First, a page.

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Teaching the Hard Stuff

What objections do your students have to the Christian faith?

If you had asked this question a decade or two ago, many objections would have had to do with ‘proving’ the Bible is true. Did Moses actually split the sea (or God through Moses)? Is the flood a metaphor or did it actually happen? How can we prove that Jesus rose from the dead?

If you’re still teaching on this stuff, changes are you’re answering questions no one is asking anymore. When you ask students now about hard stuff, things from the Bible or the Christian faith they don’t understand or have doubts about, the answers are completely different. Most of their doubts and struggles and objections will have to do with moral issues.

Homosexuality. Sex in general. The violence in the Bible. The ‘law’ in the Old Testament, especially the laws dealing with moral issues like slavery or the position of women. Stories that don’t seem to make sense, like Lot’s daughters, the two guys killed when preventing the Ark from falling down, Sodom and Gomorrah.

So what do we do with these issues? Do we skip them?

Teaching the hard stuff isn’t easy. But if we want to teach the whole Bible, then we also have to talk about passages that make us cringe, about stories that make us uncomfortable, or laws that create an incredible tension. If we believe God ‘created’ the Bible and gave us the books we have now for a reason, then we cannot ignore those parts we don’t like or understand.

It starts with acknowledging we don’t understand everything. There’s nothing wrong with admitting we don’t fully understand the Bible. On the contrary, I think there’s a great freedom in admitting we don’t ‘get’ it all and do not possess all the answers. It points towards a God who is too big for us to comprehend with our human minds.

Secondly, wrestling with God’s Word means wrestling with God, which is a deeply spiritual practice. Too often we at least make it look like we have God all figured out, like we know His character fully. But these hard passages help us to know God more and better. There’s a reason for these laws, a deeper meaning behind the stories. When we honestly try to discover this and unpack the deeper truths behind what makes us cringe, we increase our knowledge of God.

More importantly: the hard stuff is what matters to students, what can prevent them from becoming all-in for Christ. I remember a conversation I had with a high schooler a while back. One of his best friends had just come out as gay, and he struggled with what his church taught about homosexuality. He told me he could not stay loyal to a faith that taught him that his best friend was going to hell. Aside from whether or not his interpretation was correct, or if his church ever said this in so many words, his reasoning pointed towards a true stumbling block for him in his faith. He did not want to ‘belong’ to a God who hates his best friend for something he didn’t choose (his words).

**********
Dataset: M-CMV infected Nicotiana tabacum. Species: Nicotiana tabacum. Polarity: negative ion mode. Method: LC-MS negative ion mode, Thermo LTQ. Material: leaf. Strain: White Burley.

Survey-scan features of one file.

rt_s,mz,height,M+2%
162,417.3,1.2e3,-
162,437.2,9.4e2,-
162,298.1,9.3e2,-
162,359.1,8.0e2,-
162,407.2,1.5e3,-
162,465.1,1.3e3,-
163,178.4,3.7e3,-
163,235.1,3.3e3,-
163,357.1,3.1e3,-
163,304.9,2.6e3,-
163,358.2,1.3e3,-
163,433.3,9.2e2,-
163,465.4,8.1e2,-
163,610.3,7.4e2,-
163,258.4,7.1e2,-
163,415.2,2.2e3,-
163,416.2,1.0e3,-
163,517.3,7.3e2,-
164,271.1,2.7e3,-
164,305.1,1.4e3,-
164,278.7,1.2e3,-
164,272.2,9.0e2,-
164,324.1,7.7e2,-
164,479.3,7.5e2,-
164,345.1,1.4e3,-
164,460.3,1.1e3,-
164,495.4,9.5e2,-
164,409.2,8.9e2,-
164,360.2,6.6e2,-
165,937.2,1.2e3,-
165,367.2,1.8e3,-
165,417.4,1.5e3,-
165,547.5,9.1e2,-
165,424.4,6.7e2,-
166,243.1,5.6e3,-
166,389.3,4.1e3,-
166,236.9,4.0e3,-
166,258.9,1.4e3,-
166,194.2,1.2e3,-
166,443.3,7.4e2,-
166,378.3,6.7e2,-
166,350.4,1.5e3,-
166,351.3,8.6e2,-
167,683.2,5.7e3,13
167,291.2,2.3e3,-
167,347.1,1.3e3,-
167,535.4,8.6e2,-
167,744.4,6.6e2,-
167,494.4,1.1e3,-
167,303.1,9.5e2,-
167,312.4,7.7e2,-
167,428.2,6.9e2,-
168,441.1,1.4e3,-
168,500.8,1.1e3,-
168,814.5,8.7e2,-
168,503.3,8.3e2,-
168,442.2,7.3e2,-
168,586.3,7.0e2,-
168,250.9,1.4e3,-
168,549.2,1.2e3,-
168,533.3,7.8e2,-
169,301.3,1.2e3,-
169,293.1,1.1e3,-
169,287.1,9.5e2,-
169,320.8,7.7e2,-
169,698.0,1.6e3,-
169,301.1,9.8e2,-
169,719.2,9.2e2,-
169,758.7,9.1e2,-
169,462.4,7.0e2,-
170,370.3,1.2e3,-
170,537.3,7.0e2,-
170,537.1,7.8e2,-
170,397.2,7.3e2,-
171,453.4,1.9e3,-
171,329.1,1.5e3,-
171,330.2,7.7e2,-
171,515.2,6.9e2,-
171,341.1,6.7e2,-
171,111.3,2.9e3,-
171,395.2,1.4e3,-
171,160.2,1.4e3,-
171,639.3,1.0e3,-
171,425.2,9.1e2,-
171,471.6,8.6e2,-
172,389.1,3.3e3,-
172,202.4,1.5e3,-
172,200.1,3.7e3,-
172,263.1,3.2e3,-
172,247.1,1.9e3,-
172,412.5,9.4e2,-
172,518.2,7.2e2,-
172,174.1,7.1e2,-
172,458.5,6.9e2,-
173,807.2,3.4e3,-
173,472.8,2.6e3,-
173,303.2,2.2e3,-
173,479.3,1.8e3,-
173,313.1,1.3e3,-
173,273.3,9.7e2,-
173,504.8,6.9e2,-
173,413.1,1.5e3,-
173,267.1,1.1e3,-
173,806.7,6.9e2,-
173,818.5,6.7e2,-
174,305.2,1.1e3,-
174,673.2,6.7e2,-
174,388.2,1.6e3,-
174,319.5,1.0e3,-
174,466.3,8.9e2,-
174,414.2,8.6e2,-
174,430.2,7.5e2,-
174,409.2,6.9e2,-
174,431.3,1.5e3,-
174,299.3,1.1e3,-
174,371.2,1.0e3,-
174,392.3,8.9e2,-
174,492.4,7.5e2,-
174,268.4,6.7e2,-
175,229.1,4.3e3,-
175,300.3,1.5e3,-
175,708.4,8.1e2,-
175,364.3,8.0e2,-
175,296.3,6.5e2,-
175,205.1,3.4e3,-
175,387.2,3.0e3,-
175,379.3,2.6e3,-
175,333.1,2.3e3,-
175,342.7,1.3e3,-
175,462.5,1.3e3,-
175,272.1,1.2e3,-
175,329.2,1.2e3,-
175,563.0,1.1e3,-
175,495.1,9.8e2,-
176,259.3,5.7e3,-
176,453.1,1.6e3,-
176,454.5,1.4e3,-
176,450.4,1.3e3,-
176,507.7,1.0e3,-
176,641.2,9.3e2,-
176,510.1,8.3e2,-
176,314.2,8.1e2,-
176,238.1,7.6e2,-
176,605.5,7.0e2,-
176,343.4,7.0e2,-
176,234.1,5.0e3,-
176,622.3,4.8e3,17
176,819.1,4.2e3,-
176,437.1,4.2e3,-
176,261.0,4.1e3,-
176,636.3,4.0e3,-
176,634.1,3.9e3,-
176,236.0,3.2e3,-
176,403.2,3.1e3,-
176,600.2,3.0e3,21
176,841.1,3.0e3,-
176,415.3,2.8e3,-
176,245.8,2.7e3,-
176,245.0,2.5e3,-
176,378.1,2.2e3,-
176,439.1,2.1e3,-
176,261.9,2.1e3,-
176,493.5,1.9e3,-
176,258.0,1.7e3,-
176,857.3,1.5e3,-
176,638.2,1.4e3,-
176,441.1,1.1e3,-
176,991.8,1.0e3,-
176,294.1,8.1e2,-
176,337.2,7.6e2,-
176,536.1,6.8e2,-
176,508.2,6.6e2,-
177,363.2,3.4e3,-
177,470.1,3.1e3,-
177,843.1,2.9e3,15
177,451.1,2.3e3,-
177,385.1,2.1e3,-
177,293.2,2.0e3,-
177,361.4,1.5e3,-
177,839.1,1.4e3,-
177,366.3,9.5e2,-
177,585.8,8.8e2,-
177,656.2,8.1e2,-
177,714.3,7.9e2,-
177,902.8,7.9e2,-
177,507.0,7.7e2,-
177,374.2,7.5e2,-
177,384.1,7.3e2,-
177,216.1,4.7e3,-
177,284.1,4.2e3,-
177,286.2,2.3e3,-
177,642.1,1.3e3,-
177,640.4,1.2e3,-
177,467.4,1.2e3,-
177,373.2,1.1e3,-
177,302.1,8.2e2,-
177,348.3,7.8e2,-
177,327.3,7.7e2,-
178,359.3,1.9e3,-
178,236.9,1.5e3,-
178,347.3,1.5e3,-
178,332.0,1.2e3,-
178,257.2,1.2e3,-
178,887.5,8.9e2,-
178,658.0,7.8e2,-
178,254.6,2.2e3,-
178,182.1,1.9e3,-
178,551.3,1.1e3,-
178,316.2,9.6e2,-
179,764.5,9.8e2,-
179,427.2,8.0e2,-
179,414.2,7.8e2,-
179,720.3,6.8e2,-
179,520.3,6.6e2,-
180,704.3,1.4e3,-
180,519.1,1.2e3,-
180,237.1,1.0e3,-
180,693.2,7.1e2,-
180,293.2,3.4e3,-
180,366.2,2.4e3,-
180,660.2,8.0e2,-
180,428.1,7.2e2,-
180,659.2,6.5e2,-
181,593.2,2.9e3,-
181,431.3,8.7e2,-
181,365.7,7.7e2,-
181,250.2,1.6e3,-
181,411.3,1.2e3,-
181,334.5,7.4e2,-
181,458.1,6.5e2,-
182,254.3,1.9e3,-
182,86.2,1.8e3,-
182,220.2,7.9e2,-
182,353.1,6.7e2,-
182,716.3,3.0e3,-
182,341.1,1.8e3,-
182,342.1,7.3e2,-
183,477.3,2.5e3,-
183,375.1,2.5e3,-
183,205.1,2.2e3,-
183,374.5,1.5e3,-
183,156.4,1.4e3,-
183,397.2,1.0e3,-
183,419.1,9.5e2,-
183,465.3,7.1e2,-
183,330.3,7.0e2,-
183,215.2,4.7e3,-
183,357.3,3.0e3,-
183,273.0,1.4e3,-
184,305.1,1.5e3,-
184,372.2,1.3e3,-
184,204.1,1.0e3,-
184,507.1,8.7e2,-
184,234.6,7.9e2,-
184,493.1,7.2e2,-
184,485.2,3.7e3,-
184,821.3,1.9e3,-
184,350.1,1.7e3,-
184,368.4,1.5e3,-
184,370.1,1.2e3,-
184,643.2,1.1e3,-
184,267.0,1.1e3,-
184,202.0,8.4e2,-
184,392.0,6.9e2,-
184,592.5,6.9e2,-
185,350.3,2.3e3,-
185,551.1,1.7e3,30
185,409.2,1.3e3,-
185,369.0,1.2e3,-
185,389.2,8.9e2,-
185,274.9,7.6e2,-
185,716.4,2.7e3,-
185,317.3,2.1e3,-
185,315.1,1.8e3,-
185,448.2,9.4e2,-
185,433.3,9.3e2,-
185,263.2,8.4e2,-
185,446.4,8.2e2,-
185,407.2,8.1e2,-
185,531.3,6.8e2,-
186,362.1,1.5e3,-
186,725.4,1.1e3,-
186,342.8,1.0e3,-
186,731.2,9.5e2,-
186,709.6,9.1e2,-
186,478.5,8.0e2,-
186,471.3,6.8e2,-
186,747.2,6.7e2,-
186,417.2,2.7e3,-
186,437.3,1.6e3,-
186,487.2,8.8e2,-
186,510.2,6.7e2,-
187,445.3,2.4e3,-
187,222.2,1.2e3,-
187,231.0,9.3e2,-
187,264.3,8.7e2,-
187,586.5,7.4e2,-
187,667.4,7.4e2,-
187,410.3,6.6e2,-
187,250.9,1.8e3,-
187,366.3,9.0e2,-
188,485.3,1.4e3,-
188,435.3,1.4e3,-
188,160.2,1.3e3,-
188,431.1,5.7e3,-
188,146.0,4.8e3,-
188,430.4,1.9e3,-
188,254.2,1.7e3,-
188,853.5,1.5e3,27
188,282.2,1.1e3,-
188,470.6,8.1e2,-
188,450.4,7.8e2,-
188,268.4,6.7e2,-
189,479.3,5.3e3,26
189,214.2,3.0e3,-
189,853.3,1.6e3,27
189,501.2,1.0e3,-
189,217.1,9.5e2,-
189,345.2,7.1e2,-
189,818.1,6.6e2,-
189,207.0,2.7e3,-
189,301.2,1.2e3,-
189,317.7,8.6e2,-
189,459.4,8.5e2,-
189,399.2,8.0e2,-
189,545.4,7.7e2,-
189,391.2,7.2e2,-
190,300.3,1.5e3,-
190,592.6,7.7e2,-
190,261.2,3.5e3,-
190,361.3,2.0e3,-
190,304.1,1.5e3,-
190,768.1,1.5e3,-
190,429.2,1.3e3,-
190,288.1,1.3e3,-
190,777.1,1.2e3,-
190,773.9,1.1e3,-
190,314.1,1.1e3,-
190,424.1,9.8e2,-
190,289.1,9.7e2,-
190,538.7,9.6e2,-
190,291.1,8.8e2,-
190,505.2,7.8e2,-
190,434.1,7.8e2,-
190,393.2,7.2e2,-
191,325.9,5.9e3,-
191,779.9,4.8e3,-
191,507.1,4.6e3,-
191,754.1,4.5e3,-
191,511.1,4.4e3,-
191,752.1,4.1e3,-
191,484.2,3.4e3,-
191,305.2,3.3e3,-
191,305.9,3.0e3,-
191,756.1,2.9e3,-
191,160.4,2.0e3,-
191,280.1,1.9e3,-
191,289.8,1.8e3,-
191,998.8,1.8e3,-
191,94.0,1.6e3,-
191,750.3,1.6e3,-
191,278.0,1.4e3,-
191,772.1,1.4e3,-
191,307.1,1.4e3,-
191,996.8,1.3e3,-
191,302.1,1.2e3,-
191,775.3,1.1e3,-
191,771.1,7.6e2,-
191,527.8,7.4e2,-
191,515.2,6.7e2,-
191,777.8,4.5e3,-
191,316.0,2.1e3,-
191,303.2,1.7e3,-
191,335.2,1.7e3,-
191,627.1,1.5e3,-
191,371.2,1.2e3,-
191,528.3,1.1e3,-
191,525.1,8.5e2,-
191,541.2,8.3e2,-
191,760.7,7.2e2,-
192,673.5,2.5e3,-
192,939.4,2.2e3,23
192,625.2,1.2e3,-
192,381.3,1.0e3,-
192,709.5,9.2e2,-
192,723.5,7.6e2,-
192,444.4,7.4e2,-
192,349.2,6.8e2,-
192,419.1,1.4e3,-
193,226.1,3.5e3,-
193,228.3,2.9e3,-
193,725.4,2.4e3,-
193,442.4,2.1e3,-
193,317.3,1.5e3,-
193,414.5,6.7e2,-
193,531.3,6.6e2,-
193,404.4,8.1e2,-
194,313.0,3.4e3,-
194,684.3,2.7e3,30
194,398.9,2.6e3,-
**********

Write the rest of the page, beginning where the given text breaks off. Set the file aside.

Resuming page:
Teaching the hard stuff matters. It shows students that it’s okay to have doubts and that it’s okay to wrestle. But more importantly: it helps them to get to know God better. If all they hear about is the New Testament Jesus, they will never fully grasp the concept of holiness for instance, of godly wrath and anger. They will never fully understand our calling as Christians to live a godly life amongst ungodly people. And they will never fully see the heights and depths and width of God’s love and grace.

God gave us the hard passages for a reason. He has a purpose for including the stuff that makes us angry, confused, or ashamed. Lean into your discomfort, embrace the cringe-factor and step out in faith. Teach the hard stuff. Your students need to hear it.

How are you teaching on difficult passages right now? What can you do to talk about the objections your students have towards the Christian faith?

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